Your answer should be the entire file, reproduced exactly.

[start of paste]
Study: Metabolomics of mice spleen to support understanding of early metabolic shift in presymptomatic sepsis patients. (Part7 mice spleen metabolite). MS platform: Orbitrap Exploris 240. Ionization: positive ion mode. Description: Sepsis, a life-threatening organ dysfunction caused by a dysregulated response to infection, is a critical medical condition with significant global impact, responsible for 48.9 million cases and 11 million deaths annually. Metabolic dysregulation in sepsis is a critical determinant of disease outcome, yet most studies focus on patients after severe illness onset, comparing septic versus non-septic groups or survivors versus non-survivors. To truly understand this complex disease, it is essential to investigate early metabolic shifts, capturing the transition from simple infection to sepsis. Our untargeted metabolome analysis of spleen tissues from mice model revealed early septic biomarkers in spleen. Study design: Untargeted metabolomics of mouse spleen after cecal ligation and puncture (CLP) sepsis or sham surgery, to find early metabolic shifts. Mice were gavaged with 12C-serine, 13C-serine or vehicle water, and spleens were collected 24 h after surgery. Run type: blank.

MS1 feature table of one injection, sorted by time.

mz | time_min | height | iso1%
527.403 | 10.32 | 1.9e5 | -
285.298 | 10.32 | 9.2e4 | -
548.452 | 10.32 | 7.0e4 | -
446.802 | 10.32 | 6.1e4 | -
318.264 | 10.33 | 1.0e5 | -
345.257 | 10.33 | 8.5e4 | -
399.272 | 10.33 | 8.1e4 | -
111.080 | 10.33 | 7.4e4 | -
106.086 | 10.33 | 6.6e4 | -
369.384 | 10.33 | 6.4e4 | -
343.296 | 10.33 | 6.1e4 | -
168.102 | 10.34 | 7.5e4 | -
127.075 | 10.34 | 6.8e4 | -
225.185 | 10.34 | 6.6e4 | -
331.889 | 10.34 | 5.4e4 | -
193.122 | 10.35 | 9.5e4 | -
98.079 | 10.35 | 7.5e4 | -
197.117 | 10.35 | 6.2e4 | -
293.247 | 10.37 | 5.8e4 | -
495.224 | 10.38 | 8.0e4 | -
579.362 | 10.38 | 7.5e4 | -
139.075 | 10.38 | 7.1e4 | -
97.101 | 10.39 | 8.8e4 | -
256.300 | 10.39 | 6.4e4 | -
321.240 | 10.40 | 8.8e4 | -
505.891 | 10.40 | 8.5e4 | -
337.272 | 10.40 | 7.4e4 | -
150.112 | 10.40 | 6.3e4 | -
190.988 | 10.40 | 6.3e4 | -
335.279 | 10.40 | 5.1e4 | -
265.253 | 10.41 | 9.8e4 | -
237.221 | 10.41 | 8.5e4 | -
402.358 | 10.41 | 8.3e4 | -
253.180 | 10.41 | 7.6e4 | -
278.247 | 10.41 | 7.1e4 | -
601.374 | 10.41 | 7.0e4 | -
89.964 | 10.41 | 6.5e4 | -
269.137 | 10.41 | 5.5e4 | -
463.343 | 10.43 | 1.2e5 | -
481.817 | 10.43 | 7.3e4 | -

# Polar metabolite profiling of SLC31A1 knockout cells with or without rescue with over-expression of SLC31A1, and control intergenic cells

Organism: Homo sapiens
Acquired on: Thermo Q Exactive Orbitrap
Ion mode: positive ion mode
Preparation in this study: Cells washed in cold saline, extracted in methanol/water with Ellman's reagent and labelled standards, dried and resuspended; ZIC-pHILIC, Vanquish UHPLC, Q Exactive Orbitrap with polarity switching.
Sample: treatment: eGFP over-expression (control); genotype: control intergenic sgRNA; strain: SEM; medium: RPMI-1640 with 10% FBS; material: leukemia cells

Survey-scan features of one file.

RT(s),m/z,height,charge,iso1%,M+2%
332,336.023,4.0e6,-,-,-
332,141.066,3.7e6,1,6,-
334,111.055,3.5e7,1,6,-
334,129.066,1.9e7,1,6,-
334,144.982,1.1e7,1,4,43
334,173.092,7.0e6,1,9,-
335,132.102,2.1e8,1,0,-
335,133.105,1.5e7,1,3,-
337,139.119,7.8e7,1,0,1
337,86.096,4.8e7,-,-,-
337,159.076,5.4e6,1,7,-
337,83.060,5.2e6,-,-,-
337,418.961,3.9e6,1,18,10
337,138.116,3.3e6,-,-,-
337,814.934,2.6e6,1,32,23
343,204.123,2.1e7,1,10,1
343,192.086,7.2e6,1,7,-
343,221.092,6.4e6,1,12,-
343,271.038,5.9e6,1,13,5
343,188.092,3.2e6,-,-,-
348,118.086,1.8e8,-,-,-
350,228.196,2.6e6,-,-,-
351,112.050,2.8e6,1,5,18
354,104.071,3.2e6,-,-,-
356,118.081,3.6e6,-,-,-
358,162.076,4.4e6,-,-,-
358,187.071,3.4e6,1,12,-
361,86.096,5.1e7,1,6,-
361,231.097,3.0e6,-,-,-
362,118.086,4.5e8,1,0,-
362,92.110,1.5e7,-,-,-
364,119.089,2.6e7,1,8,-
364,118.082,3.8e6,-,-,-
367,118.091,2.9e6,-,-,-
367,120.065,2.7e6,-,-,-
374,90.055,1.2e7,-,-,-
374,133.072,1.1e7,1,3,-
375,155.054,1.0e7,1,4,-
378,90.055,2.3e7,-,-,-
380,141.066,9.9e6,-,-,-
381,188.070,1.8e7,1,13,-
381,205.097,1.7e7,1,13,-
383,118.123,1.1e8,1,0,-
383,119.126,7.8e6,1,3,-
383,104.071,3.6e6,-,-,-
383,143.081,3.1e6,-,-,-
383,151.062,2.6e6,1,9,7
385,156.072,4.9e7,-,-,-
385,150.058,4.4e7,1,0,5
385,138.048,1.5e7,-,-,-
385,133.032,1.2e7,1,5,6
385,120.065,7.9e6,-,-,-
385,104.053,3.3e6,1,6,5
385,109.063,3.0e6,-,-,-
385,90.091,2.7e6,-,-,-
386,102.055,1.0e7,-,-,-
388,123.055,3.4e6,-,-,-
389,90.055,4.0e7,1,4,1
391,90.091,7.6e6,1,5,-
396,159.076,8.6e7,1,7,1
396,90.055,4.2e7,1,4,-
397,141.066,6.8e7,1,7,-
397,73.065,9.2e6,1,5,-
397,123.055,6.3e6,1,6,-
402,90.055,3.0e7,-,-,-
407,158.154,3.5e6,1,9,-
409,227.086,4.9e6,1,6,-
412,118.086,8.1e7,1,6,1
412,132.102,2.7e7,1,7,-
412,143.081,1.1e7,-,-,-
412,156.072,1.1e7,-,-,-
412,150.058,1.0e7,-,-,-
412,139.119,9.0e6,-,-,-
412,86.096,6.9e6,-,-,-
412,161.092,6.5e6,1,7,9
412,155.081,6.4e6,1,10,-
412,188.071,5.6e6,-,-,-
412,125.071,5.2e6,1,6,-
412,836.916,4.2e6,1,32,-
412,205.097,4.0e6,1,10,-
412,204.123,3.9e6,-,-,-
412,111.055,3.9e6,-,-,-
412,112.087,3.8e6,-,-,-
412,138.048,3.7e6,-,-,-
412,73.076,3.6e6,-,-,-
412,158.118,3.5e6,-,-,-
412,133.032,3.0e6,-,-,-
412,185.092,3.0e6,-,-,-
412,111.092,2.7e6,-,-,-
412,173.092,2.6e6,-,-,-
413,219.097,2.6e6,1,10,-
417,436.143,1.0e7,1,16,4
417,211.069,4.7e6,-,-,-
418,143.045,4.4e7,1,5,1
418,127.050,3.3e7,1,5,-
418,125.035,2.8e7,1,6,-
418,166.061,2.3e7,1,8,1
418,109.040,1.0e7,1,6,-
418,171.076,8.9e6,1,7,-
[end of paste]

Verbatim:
Study: Metabolomics of mice spleen to support understanding of early metabolic shift in presymptomatic sepsis patients. (Part7 mice spleen metabolite). MS platform: Orbitrap Exploris 240. Ionization: positive ion mode. Description: Sepsis, a life-threatening organ dysfunction caused by a dysregulated response to infection, is a critical medical condition with significant global impact, responsible for 48.9 million cases and 11 million deaths annually. Metabolic dysregulation in sepsis is a critical determinant of disease outcome, yet most studies focus on patients after severe illness onset, comparing septic versus non-septic groups or survivors versus non-survivors. To truly understand this complex disease, it is essential to investigate early metabolic shifts, capturing the transition from simple infection to sepsis. Our untargeted metabolome analysis of spleen tissues from mice model revealed early septic biomarkers in spleen. Study design: Untargeted metabolomics of mouse spleen after cecal ligation and puncture (CLP) sepsis or sham surgery, to find early metabolic shifts. Mice were gavaged with 12C-serine, 13C-serine or vehicle water, and spleens were collected 24 h after surgery. Run type: blank.

MS1 feature table of one injection, sorted by time.

mz | time_min | height | iso1%
527.403 | 10.32 | 1.9e5 | -
285.298 | 10.32 | 9.2e4 | -
548.452 | 10.32 | 7.0e4 | -
446.802 | 10.32 | 6.1e4 | -
318.264 | 10.33 | 1.0e5 | -
345.257 | 10.33 | 8.5e4 | -
399.272 | 10.33 | 8.1e4 | -
111.080 | 10.33 | 7.4e4 | -
106.086 | 10.33 | 6.6e4 | -
369.384 | 10.33 | 6.4e4 | -
343.296 | 10.33 | 6.1e4 | -
168.102 | 10.34 | 7.5e4 | -
127.075 | 10.34 | 6.8e4 | -
225.185 | 10.34 | 6.6e4 | -
331.889 | 10.34 | 5.4e4 | -
193.122 | 10.35 | 9.5e4 | -
98.079 | 10.35 | 7.5e4 | -
197.117 | 10.35 | 6.2e4 | -
293.247 | 10.37 | 5.8e4 | -
495.224 | 10.38 | 8.0e4 | -
579.362 | 10.38 | 7.5e4 | -
139.075 | 10.38 | 7.1e4 | -
97.101 | 10.39 | 8.8e4 | -
256.300 | 10.39 | 6.4e4 | -
321.240 | 10.40 | 8.8e4 | -
505.891 | 10.40 | 8.5e4 | -
337.272 | 10.40 | 7.4e4 | -
150.112 | 10.40 | 6.3e4 | -
190.988 | 10.40 | 6.3e4 | -
335.279 | 10.40 | 5.1e4 | -
265.253 | 10.41 | 9.8e4 | -
237.221 | 10.41 | 8.5e4 | -
402.358 | 10.41 | 8.3e4 | -
253.180 | 10.41 | 7.6e4 | -
278.247 | 10.41 | 7.1e4 | -
601.374 | 10.41 | 7.0e4 | -
89.964 | 10.41 | 6.5e4 | -
269.137 | 10.41 | 5.5e4 | -
463.343 | 10.43 | 1.2e5 | -
481.817 | 10.43 | 7.3e4 | -

# Polar metabolite profiling of SLC31A1 knockout cells with or without rescue with over-expression of SLC31A1, and control intergenic cells

Organism: Homo sapiens
Acquired on: Thermo Q Exactive Orbitrap
Ion mode: positive ion mode
Preparation in this study: Cells washed in cold saline, extracted in methanol/water with Ellman's reagent and labelled standards, dried and resuspended; ZIC-pHILIC, Vanquish UHPLC, Q Exactive Orbitrap with polarity switching.
Sample: treatment: eGFP over-expression (control); genotype: control intergenic sgRNA; strain: SEM; medium: RPMI-1640 with 10% FBS; material: leukemia cells

Survey-scan features of one file.

RT(s),m/z,height,charge,iso1%,M+2%
332,336.023,4.0e6,-,-,-
332,141.066,3.7e6,1,6,-
334,111.055,3.5e7,1,6,-
334,129.066,1.9e7,1,6,-
334,144.982,1.1e7,1,4,43
334,173.092,7.0e6,1,9,-
335,132.102,2.1e8,1,0,-
335,133.105,1.5e7,1,3,-
337,139.119,7.8e7,1,0,1
337,86.096,4.8e7,-,-,-
337,159.076,5.4e6,1,7,-
337,83.060,5.2e6,-,-,-
337,418.961,3.9e6,1,18,10
337,138.116,3.3e6,-,-,-
337,814.934,2.6e6,1,32,23
343,204.123,2.1e7,1,10,1
343,192.086,7.2e6,1,7,-
343,221.092,6.4e6,1,12,-
343,271.038,5.9e6,1,13,5
343,188.092,3.2e6,-,-,-
348,118.086,1.8e8,-,-,-
350,228.196,2.6e6,-,-,-
351,112.050,2.8e6,1,5,18
354,104.071,3.2e6,-,-,-
356,118.081,3.6e6,-,-,-
358,162.076,4.4e6,-,-,-
358,187.071,3.4e6,1,12,-
361,86.096,5.1e7,1,6,-
361,231.097,3.0e6,-,-,-
362,118.086,4.5e8,1,0,-
362,92.110,1.5e7,-,-,-
364,119.089,2.6e7,1,8,-
364,118.082,3.8e6,-,-,-
367,118.091,2.9e6,-,-,-
367,120.065,2.7e6,-,-,-
374,90.055,1.2e7,-,-,-
374,133.072,1.1e7,1,3,-
375,155.054,1.0e7,1,4,-
378,90.055,2.3e7,-,-,-
380,141.066,9.9e6,-,-,-
381,188.070,1.8e7,1,13,-
381,205.097,1.7e7,1,13,-
383,118.123,1.1e8,1,0,-
383,119.126,7.8e6,1,3,-
383,104.071,3.6e6,-,-,-
383,143.081,3.1e6,-,-,-
383,151.062,2.6e6,1,9,7
385,156.072,4.9e7,-,-,-
385,150.058,4.4e7,1,0,5
385,138.048,1.5e7,-,-,-
385,133.032,1.2e7,1,5,6
385,120.065,7.9e6,-,-,-
385,104.053,3.3e6,1,6,5
385,109.063,3.0e6,-,-,-
385,90.091,2.7e6,-,-,-
386,102.055,1.0e7,-,-,-
388,123.055,3.4e6,-,-,-
389,90.055,4.0e7,1,4,1
391,90.091,7.6e6,1,5,-
396,159.076,8.6e7,1,7,1
396,90.055,4.2e7,1,4,-
397,141.066,6.8e7,1,7,-
397,73.065,9.2e6,1,5,-
397,123.055,6.3e6,1,6,-
402,90.055,3.0e7,-,-,-
407,158.154,3.5e6,1,9,-
409,227.086,4.9e6,1,6,-
412,118.086,8.1e7,1,6,1
412,132.102,2.7e7,1,7,-
412,143.081,1.1e7,-,-,-
412,156.072,1.1e7,-,-,-
412,150.058,1.0e7,-,-,-
412,139.119,9.0e6,-,-,-
412,86.096,6.9e6,-,-,-
412,161.092,6.5e6,1,7,9
412,155.081,6.4e6,1,10,-
412,188.071,5.6e6,-,-,-
412,125.071,5.2e6,1,6,-
412,836.916,4.2e6,1,32,-
412,205.097,4.0e6,1,10,-
412,204.123,3.9e6,-,-,-
412,111.055,3.9e6,-,-,-
412,112.087,3.8e6,-,-,-
412,138.048,3.7e6,-,-,-
412,73.076,3.6e6,-,-,-
412,158.118,3.5e6,-,-,-
412,133.032,3.0e6,-,-,-
412,185.092,3.0e6,-,-,-
412,111.092,2.7e6,-,-,-
412,173.092,2.6e6,-,-,-
413,219.097,2.6e6,1,10,-
417,436.143,1.0e7,1,16,4
417,211.069,4.7e6,-,-,-
418,143.045,4.4e7,1,5,1
418,127.050,3.3e7,1,5,-
418,125.035,2.8e7,1,6,-
418,166.061,2.3e7,1,8,1
418,109.040,1.0e7,1,6,-
418,171.076,8.9e6,1,7,-